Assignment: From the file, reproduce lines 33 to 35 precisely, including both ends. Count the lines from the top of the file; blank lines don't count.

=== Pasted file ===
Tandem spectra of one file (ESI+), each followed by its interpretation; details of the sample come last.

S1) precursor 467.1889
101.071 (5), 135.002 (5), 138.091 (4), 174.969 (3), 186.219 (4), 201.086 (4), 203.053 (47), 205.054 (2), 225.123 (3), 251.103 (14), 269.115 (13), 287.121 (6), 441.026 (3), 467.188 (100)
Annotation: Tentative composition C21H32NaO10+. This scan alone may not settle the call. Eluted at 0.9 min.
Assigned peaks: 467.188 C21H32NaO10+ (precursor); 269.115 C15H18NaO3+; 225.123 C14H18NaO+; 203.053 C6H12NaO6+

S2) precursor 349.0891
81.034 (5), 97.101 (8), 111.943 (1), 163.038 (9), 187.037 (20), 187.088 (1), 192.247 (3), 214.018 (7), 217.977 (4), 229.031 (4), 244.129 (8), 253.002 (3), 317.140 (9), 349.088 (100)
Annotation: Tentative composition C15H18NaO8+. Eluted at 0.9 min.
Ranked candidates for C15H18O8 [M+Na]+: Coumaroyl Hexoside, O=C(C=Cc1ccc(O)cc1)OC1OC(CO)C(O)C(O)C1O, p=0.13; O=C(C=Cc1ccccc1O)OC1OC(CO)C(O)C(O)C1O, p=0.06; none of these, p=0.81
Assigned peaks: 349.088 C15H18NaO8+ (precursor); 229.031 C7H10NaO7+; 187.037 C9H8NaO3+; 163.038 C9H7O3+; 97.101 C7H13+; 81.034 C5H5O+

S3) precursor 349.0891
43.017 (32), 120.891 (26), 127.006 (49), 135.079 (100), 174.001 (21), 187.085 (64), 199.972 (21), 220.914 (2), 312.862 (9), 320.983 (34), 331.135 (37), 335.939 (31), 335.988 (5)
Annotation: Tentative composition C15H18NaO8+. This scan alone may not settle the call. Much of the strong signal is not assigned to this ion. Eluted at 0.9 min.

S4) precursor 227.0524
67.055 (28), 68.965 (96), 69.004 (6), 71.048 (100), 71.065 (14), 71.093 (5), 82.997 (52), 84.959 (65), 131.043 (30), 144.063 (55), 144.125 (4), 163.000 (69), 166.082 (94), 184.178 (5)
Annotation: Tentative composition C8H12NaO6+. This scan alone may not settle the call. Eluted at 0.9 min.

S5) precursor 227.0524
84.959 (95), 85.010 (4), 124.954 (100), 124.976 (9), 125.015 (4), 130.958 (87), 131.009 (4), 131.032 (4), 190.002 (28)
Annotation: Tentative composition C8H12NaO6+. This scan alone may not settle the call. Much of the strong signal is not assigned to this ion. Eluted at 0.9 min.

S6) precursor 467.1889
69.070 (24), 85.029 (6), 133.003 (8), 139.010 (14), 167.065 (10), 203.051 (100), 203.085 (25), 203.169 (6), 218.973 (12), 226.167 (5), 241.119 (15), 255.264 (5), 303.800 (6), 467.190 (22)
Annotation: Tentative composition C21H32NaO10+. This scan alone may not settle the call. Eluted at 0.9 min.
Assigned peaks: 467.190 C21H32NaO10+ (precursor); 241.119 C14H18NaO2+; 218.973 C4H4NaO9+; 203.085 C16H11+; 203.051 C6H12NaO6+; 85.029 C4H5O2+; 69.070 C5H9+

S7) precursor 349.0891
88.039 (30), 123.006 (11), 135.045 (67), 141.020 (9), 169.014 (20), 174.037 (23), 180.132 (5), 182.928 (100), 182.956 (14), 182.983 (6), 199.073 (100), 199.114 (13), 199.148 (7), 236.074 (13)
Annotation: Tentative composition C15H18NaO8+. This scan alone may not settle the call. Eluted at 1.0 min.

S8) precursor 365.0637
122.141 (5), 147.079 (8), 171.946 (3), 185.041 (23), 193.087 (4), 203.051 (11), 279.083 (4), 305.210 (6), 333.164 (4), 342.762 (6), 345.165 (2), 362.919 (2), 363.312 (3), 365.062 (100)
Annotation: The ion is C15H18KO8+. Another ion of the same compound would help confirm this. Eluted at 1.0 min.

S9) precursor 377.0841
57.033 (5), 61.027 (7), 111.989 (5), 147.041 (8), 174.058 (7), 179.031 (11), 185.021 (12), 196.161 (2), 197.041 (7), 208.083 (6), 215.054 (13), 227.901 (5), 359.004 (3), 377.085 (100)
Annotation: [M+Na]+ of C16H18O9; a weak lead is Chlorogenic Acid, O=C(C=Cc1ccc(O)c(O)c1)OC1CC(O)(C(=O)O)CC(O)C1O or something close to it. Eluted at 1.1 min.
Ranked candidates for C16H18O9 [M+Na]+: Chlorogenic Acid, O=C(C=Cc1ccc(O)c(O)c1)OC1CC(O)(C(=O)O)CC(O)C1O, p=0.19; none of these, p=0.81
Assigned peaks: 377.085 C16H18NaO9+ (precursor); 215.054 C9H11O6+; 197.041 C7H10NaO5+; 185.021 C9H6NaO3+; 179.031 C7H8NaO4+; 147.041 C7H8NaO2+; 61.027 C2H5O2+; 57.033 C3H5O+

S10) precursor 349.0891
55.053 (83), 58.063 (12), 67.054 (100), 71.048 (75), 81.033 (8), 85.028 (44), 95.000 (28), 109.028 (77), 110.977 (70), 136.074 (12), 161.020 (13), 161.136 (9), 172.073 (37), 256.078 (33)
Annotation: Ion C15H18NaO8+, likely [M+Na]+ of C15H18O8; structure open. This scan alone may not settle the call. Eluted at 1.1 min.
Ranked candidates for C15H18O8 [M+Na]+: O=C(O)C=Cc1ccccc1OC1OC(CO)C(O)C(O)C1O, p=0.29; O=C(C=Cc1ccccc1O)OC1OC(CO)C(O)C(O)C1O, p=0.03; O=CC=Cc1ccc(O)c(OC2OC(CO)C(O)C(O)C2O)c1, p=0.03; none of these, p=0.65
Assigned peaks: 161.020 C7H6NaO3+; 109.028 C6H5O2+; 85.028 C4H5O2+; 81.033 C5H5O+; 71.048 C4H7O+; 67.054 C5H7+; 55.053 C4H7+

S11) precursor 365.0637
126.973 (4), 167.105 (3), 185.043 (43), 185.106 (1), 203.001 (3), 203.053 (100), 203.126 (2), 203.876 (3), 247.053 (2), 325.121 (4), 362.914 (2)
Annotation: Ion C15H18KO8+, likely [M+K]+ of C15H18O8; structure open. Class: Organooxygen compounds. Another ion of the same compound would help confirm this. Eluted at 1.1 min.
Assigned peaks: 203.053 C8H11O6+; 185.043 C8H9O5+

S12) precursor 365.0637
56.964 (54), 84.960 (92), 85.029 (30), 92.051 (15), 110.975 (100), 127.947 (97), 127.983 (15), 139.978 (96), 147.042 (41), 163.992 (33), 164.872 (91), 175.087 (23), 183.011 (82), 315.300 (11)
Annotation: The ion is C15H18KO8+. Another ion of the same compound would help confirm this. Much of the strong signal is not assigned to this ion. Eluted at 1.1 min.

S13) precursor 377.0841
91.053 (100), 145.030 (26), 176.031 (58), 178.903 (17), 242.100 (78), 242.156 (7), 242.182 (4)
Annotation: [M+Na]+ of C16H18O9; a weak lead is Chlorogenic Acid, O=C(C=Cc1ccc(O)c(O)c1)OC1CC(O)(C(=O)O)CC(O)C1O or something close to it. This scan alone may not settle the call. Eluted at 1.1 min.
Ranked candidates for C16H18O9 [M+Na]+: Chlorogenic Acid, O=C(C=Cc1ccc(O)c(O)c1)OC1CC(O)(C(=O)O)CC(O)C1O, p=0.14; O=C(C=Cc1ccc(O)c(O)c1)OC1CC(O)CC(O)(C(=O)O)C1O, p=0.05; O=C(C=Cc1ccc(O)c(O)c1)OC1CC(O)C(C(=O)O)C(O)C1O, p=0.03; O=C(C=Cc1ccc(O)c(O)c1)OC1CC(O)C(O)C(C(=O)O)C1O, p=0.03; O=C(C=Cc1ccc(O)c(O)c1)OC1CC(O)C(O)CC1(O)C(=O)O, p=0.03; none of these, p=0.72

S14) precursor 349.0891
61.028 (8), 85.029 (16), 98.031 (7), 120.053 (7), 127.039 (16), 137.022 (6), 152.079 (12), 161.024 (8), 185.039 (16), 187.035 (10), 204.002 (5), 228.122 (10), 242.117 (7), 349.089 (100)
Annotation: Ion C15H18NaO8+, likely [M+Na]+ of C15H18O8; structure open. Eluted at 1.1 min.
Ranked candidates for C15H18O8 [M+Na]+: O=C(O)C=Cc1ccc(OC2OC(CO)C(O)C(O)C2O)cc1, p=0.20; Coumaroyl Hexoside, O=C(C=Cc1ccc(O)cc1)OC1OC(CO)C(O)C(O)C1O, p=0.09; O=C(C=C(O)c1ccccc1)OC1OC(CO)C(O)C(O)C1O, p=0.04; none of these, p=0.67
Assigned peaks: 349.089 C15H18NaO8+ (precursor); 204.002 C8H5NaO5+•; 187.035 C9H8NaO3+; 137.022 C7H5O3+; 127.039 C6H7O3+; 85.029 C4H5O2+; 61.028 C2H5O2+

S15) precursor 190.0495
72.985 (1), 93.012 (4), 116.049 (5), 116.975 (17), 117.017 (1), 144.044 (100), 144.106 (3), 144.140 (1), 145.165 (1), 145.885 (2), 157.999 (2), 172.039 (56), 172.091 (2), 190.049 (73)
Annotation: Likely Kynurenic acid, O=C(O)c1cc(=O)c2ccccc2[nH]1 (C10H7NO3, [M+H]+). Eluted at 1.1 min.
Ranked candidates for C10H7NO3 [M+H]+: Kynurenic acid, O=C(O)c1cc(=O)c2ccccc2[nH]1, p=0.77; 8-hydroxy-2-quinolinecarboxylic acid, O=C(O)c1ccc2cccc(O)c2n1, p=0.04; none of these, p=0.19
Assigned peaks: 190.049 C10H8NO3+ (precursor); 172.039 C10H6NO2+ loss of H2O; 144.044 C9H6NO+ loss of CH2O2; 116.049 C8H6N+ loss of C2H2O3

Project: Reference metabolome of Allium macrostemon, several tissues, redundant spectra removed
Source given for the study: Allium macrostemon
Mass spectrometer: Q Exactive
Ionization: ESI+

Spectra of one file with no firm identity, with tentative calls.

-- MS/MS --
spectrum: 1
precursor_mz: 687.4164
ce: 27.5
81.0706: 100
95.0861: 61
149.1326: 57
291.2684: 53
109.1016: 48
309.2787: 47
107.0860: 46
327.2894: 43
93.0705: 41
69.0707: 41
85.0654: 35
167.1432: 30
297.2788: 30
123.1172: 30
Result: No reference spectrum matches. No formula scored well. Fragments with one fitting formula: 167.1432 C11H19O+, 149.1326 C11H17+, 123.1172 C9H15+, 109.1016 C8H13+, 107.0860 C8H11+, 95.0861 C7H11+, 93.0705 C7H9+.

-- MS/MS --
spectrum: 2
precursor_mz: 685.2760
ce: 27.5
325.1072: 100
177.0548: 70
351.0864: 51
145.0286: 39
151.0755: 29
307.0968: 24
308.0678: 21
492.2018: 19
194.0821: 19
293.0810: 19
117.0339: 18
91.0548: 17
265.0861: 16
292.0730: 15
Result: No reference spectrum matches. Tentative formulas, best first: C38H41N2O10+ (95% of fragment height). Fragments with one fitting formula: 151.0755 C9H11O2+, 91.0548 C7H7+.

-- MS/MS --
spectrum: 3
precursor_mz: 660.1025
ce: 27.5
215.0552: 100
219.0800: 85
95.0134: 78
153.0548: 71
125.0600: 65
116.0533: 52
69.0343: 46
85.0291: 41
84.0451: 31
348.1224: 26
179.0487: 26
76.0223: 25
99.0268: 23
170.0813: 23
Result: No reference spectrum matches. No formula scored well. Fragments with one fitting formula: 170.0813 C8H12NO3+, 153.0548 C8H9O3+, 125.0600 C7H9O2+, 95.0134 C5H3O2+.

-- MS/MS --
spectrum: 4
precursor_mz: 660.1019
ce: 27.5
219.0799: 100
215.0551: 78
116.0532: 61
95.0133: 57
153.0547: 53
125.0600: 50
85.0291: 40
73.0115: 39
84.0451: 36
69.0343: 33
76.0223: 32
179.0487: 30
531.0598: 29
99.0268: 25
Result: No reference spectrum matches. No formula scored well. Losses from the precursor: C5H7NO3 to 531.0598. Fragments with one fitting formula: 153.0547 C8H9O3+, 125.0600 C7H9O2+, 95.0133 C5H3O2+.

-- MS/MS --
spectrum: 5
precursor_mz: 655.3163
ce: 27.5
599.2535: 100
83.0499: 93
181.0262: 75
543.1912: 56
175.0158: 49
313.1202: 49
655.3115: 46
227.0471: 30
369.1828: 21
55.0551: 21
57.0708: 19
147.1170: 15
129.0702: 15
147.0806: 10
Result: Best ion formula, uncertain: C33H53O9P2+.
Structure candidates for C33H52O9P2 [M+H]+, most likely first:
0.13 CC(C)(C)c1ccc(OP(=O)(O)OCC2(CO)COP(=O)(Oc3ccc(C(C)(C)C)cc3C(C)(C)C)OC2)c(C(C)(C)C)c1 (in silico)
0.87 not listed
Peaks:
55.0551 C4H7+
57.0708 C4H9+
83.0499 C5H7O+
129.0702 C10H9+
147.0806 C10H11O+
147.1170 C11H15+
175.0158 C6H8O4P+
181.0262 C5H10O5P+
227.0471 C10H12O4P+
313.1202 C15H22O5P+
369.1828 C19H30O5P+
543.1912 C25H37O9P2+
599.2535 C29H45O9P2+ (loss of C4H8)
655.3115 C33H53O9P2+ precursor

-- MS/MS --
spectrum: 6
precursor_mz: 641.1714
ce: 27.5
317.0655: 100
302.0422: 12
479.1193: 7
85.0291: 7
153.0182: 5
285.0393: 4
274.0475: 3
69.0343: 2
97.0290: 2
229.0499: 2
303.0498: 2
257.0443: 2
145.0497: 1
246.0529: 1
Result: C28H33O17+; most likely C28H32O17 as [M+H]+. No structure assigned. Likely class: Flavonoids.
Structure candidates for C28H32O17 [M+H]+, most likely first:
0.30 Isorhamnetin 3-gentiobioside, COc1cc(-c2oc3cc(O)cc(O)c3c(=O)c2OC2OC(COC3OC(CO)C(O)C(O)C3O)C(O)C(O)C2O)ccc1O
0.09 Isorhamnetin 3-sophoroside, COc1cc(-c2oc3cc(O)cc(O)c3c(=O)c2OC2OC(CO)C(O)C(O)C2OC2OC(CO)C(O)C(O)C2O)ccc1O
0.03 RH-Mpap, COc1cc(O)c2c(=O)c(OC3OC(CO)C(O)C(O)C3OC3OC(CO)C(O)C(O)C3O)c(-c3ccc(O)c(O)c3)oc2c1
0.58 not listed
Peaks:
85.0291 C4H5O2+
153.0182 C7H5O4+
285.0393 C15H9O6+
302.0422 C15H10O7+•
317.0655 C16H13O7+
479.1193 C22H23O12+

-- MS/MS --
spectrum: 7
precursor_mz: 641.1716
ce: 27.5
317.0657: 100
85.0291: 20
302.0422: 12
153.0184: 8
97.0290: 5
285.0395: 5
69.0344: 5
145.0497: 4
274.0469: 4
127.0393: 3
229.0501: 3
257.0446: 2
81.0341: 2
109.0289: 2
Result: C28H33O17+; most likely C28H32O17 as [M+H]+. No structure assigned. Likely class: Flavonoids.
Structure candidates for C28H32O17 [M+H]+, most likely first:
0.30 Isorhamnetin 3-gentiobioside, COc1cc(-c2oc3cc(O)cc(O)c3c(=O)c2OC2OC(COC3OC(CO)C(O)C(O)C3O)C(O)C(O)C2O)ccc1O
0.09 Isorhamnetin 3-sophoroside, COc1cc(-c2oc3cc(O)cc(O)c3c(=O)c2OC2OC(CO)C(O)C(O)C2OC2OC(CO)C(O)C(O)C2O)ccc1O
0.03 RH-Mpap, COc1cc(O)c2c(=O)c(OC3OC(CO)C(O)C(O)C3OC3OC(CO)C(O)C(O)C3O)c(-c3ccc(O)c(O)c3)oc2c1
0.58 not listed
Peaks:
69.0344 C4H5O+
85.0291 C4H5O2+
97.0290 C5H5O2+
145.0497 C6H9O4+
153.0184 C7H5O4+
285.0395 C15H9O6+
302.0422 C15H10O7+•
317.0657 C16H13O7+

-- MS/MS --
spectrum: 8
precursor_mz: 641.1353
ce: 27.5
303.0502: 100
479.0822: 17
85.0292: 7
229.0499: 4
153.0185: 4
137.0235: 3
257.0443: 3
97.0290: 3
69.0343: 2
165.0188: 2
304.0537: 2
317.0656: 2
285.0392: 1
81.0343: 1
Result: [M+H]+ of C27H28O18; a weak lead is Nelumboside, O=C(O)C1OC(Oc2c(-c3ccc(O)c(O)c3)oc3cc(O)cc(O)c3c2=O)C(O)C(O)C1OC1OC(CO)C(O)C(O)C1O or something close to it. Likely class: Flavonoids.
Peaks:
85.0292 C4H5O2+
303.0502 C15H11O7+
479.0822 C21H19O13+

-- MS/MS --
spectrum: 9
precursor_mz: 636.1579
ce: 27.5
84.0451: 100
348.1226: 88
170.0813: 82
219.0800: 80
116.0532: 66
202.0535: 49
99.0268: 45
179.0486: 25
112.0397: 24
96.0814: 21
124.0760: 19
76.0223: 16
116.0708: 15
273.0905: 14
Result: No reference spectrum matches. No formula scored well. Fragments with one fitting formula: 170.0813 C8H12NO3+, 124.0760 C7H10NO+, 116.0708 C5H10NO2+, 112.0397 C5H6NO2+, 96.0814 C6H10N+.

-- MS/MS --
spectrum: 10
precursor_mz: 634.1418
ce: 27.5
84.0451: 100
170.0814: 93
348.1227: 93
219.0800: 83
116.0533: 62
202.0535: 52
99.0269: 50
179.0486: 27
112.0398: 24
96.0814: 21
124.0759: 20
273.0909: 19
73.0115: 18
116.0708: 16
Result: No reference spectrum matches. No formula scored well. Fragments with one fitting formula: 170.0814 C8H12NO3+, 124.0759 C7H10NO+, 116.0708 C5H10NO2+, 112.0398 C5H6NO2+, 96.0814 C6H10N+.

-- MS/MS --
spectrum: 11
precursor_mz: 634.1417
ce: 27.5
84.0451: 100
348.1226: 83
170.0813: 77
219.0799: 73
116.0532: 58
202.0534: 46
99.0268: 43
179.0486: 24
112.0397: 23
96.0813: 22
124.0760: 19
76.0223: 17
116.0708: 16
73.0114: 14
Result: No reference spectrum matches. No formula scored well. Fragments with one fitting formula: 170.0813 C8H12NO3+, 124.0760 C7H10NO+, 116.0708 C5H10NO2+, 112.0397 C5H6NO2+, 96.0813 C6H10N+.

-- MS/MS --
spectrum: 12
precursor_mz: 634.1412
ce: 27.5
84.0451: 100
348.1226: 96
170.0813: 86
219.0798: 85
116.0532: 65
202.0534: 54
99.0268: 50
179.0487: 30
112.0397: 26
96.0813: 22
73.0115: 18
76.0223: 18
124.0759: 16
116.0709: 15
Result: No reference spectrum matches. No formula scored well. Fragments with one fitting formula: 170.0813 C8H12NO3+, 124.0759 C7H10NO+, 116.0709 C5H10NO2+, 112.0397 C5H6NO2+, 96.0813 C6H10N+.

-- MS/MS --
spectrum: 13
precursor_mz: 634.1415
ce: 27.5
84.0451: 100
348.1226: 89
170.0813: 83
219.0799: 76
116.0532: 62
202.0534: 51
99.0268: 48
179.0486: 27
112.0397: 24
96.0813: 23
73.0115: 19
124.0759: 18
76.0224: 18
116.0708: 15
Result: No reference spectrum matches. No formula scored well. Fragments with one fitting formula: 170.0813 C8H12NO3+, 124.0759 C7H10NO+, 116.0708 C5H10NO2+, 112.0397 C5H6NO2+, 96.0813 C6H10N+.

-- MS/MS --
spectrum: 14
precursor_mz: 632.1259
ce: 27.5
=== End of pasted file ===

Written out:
Ranked candidates for C16H18O9 [M+Na]+: Chlorogenic Acid, O=C(C=Cc1ccc(O)c(O)c1)OC1CC(O)(C(=O)O)CC(O)C1O, p=0.19; none of these, p=0.81
Assigned peaks: 377.085 C16H18NaO9+ (precursor); 215.054 C9H11O6+; 197.041 C7H10NaO5+; 185.021 C9H6NaO3+; 179.031 C7H8NaO4+; 147.041 C7H8NaO2+; 61.027 C2H5O2+; 57.033 C3H5O+

S10) precursor 349.0891